Teacher asks child: "How long it will take to complete seat work? - etc.

Teacher asks child "How do you think you did?" or "What will you do differently next time?" and gives child time to think about it.

Teacher should provide praise for each completed element of a given task - so that the child learns the importance of completing tasks.

Teacher should often ask child: "Did you follow the directions?" and "Do you like the way the paper looks?"

Interventions at Home

Parent/caregiver praises child for completion of each item of homework.

Parent/caregiver encourages child to be reflective about quality of work, length of time needed to complete a task, etc.

Give your child a set of questions to ask him/herself when faced with a problem.

Give positive feedback to your child when you observe him/her doing something correctly. SHOW your child what FINISHED HOMEWORK looks like.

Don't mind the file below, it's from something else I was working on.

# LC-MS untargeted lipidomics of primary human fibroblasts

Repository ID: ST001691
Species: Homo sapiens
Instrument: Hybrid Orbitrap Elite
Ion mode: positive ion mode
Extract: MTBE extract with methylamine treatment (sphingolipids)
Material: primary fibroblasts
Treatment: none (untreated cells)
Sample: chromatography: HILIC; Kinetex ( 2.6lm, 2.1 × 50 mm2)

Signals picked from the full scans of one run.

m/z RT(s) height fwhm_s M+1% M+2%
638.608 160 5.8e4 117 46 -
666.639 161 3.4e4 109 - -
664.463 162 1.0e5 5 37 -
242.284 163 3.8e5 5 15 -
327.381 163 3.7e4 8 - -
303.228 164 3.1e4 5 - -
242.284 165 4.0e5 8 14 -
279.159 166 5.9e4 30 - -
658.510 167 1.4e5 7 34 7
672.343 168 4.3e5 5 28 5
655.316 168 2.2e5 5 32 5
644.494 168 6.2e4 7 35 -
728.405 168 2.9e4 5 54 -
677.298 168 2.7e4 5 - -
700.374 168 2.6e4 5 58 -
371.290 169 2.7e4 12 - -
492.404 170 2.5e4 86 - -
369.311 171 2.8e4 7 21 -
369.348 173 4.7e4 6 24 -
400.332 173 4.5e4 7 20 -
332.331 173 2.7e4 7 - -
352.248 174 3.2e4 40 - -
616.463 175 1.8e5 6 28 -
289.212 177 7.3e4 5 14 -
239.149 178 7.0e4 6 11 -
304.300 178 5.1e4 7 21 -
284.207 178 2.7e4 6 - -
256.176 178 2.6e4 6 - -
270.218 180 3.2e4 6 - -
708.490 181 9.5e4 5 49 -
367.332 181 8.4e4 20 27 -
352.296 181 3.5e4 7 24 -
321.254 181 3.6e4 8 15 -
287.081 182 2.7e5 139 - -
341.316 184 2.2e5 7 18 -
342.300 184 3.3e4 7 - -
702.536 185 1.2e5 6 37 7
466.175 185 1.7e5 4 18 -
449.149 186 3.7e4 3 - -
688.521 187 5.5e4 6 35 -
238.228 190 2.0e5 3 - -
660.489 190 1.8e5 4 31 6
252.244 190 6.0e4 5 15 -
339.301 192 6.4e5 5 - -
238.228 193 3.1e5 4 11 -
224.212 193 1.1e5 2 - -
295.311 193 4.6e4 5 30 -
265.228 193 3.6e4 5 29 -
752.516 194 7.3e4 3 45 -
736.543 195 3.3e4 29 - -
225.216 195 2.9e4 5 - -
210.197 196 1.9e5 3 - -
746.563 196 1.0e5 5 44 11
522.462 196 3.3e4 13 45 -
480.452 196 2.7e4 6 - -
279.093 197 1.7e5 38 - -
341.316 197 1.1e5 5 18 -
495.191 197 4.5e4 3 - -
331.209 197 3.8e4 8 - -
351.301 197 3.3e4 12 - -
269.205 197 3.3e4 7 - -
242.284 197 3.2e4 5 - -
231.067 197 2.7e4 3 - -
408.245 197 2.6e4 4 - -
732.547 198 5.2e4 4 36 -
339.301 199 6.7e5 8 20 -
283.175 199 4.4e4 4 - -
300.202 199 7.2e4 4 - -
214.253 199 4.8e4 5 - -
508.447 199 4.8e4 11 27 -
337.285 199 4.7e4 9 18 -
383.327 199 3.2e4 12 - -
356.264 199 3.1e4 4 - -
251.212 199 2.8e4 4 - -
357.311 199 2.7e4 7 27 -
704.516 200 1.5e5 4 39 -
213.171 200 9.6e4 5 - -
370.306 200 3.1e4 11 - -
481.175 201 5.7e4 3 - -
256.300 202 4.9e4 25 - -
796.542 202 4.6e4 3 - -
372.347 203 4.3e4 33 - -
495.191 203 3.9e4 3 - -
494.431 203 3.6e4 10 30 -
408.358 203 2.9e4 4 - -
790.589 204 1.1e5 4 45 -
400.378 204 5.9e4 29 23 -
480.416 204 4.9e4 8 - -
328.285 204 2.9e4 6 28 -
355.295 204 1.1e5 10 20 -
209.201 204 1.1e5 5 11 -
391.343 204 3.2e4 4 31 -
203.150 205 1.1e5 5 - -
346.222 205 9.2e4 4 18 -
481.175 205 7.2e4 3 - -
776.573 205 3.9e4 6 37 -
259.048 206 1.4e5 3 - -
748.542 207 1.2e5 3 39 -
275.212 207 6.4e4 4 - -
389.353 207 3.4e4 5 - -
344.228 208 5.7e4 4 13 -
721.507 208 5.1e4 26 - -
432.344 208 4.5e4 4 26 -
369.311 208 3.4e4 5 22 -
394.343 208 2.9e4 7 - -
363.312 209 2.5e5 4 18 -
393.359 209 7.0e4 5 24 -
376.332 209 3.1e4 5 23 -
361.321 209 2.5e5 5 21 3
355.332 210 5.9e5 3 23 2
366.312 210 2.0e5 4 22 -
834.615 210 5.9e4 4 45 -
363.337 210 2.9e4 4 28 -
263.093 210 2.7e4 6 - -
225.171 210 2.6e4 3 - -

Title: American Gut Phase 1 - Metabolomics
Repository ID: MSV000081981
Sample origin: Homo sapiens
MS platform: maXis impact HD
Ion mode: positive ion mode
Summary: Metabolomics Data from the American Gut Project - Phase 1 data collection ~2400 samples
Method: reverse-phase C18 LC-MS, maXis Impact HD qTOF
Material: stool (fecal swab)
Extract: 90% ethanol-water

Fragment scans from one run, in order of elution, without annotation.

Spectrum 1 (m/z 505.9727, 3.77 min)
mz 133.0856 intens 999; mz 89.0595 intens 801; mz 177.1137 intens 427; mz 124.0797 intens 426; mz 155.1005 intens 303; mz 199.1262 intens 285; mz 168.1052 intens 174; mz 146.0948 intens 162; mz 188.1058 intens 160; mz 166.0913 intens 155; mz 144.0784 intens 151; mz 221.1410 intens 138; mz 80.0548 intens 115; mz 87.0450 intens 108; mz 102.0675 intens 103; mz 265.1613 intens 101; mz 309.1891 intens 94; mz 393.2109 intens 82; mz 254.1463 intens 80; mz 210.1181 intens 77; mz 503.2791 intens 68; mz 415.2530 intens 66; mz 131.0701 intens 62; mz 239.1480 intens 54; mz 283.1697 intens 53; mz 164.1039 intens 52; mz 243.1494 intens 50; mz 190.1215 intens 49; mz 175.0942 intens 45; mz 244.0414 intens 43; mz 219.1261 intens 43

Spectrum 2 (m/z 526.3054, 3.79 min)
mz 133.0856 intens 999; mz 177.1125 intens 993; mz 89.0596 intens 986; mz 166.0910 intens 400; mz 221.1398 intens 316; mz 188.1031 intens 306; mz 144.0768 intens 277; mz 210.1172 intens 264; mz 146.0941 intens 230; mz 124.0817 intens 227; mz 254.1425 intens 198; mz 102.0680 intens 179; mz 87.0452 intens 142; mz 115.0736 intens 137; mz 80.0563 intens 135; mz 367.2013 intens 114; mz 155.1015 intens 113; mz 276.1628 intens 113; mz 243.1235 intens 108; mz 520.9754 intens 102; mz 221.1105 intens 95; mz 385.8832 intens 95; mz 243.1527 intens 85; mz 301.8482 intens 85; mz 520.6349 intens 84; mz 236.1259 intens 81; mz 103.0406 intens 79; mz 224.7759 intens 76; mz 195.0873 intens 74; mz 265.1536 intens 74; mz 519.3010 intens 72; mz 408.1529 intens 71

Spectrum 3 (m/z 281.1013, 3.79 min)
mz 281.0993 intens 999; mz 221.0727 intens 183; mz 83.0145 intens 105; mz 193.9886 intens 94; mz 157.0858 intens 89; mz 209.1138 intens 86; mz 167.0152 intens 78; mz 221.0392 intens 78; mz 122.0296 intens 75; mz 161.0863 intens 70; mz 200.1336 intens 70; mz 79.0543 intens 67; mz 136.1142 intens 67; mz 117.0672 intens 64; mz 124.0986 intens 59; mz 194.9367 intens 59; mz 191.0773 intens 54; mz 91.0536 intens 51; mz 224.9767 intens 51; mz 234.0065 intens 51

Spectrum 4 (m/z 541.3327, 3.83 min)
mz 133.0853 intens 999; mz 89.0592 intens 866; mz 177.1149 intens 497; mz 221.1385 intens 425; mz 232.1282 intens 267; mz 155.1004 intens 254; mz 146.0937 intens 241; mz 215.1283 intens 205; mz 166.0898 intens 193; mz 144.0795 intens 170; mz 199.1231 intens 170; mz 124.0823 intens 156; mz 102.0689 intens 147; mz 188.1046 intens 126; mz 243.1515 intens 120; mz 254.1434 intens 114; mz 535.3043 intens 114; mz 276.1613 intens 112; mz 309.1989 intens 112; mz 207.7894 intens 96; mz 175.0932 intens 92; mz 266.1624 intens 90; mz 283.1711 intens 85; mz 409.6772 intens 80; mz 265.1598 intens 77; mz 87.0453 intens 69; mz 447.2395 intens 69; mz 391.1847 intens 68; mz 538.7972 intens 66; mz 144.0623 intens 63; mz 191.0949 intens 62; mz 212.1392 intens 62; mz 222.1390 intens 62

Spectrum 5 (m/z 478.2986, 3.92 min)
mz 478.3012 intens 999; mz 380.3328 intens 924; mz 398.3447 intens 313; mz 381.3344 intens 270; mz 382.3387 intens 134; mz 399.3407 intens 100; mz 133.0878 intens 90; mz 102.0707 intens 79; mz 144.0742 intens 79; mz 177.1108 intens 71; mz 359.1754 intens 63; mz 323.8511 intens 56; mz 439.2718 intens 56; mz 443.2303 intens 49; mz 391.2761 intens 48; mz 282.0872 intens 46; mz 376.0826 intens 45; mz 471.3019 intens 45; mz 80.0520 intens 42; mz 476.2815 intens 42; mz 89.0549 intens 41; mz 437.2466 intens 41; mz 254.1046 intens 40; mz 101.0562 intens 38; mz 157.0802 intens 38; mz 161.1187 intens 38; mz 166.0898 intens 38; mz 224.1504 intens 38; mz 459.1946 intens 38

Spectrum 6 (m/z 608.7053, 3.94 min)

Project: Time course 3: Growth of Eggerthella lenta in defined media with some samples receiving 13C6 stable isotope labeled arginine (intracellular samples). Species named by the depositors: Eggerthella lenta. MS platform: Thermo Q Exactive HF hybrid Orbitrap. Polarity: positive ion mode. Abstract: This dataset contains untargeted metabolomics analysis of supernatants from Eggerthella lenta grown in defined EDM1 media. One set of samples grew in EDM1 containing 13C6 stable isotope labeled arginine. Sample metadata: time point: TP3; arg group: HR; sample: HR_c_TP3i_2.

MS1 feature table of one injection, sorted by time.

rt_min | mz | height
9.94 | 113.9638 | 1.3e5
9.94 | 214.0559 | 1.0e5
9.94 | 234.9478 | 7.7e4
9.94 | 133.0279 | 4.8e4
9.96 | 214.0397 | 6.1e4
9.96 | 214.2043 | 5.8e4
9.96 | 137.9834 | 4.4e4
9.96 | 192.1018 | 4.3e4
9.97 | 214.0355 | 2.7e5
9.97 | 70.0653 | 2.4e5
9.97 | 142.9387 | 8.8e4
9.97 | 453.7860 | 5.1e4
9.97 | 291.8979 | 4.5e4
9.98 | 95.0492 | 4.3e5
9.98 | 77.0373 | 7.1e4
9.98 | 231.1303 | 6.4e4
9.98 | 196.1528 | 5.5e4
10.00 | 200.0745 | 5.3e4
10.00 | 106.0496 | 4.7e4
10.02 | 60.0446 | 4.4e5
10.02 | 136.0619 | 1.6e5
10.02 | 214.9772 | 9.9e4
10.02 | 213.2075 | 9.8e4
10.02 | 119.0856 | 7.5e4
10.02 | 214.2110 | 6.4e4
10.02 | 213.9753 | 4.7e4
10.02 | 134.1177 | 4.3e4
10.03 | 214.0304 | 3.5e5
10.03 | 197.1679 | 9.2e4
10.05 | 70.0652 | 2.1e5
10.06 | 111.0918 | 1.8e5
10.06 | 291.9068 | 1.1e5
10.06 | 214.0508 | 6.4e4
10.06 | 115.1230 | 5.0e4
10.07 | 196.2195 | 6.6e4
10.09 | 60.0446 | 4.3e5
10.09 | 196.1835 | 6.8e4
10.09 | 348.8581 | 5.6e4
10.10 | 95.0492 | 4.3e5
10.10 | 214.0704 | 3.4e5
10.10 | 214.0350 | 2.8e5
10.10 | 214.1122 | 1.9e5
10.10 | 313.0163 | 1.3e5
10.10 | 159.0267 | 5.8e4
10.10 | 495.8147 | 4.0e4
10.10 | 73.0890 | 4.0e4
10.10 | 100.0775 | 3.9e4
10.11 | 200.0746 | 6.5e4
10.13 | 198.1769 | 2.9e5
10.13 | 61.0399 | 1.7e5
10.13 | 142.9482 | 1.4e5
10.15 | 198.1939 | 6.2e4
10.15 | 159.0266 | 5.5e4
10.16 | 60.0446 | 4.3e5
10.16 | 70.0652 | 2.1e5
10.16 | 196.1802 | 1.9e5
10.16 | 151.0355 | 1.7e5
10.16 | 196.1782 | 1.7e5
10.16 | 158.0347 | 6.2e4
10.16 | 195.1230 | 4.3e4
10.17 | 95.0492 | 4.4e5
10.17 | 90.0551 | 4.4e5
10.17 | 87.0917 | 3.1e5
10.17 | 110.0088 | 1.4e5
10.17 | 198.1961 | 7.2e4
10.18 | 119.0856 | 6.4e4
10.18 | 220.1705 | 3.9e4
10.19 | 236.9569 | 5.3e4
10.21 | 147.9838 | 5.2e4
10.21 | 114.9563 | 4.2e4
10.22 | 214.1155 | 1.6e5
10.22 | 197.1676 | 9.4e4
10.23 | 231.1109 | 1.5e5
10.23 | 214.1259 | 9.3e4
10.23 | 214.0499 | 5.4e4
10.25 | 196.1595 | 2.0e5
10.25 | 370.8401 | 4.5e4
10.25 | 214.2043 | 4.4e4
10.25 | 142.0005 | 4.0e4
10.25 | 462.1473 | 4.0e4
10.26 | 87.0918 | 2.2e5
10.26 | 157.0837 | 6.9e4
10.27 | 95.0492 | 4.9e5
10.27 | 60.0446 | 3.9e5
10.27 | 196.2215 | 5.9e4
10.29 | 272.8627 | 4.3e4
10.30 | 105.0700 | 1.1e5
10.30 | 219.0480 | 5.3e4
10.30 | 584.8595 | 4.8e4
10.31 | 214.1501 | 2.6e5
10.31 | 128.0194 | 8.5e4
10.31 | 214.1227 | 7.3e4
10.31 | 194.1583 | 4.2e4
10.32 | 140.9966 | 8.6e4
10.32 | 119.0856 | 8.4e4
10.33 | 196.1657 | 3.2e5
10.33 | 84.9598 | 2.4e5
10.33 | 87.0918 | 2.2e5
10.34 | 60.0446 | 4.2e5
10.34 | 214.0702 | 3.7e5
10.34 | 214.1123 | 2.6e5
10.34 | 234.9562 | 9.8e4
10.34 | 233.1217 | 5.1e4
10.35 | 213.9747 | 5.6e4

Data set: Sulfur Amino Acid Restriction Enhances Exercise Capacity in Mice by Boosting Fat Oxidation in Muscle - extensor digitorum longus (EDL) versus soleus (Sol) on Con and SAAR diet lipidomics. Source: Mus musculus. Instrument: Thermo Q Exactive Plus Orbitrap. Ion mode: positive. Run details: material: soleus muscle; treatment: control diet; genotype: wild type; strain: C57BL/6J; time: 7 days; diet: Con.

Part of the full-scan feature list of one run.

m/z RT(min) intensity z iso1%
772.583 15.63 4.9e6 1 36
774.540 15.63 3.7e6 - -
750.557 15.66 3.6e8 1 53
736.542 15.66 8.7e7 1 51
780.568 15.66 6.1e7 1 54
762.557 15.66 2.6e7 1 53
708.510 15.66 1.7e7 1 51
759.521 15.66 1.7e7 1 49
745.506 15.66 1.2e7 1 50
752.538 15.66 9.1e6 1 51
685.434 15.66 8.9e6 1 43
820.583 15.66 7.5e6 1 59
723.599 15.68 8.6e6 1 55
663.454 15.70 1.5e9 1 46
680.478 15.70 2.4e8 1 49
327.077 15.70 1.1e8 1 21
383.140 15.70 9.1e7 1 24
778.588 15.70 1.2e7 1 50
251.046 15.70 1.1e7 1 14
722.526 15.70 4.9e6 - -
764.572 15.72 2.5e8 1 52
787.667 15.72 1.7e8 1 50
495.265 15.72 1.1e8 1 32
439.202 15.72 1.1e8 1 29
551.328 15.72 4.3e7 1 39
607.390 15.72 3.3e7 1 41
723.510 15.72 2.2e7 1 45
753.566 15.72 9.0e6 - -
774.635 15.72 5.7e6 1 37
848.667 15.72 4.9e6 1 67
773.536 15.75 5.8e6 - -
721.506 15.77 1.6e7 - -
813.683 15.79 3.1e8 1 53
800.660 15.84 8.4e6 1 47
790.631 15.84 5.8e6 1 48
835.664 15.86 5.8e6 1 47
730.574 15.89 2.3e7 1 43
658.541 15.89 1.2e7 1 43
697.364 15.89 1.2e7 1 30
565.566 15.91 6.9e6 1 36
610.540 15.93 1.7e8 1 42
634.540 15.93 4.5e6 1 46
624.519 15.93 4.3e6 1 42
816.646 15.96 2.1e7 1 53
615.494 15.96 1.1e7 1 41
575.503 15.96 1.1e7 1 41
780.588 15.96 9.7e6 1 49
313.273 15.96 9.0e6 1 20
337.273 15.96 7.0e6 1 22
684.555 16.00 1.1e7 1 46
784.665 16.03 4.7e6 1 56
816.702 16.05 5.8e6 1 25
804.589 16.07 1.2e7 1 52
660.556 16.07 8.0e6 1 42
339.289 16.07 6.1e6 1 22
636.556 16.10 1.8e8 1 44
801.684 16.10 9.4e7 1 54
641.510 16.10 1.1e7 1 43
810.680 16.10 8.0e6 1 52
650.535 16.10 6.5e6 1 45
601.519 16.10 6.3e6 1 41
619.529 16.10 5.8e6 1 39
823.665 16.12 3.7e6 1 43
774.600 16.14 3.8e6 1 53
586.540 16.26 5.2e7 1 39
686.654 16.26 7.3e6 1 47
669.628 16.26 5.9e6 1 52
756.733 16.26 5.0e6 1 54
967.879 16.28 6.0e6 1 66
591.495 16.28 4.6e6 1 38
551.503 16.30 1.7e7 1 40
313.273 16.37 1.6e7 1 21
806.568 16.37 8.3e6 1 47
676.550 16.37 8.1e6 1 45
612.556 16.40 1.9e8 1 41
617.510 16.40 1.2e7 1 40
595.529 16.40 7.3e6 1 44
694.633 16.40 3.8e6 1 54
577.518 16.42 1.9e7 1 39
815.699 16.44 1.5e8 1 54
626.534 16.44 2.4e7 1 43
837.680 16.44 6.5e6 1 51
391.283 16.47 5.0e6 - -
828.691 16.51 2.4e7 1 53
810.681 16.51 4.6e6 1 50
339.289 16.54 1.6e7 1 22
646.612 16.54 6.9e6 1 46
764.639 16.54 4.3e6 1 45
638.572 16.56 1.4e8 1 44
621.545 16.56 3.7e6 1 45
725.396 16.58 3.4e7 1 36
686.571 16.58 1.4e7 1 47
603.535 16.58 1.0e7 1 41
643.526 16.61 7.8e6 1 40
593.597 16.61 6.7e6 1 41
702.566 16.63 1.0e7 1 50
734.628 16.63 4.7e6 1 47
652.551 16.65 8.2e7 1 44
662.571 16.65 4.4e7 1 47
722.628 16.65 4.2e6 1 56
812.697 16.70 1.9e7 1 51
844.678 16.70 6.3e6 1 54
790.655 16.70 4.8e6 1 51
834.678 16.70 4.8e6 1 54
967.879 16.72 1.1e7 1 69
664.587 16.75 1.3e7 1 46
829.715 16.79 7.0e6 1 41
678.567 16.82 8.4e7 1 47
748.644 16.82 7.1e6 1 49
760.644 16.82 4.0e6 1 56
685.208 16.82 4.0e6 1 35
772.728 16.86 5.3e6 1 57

Give your child a chance to make decisions about certain things in his daily life. 

Reading Difficulties: Not Remembering

Ask your child to read the title of a book chapter and guess what s/he is going to learn in that chapter.

Ask your child to make a question out of the title or about bold-faced font in a text before beginning to read it. (This helps focus the mind on finding the answers in the text).

Ask your child to underline key words in text.

Ask your child to summarize what s/he has read and then write it down.

Encourage your child to highlight important facts/points.

If allowed, ask him/her make notes in margin.

Show your child how to make an outline of text.

Ask your child to draw main ideas in a story (one picture for each paragraph).

Role play the story with your child.

To carry out a successful homework routine such as this, parents need to:

  • Be consistent
  • Be fair but firm
  • Be positive in their focus
  • Be willing to make changes at home
  • Have all their children doing homework at the same time
  • Be organized
  • Be willing to put in a LOT of effort as they will be asking their child to do the same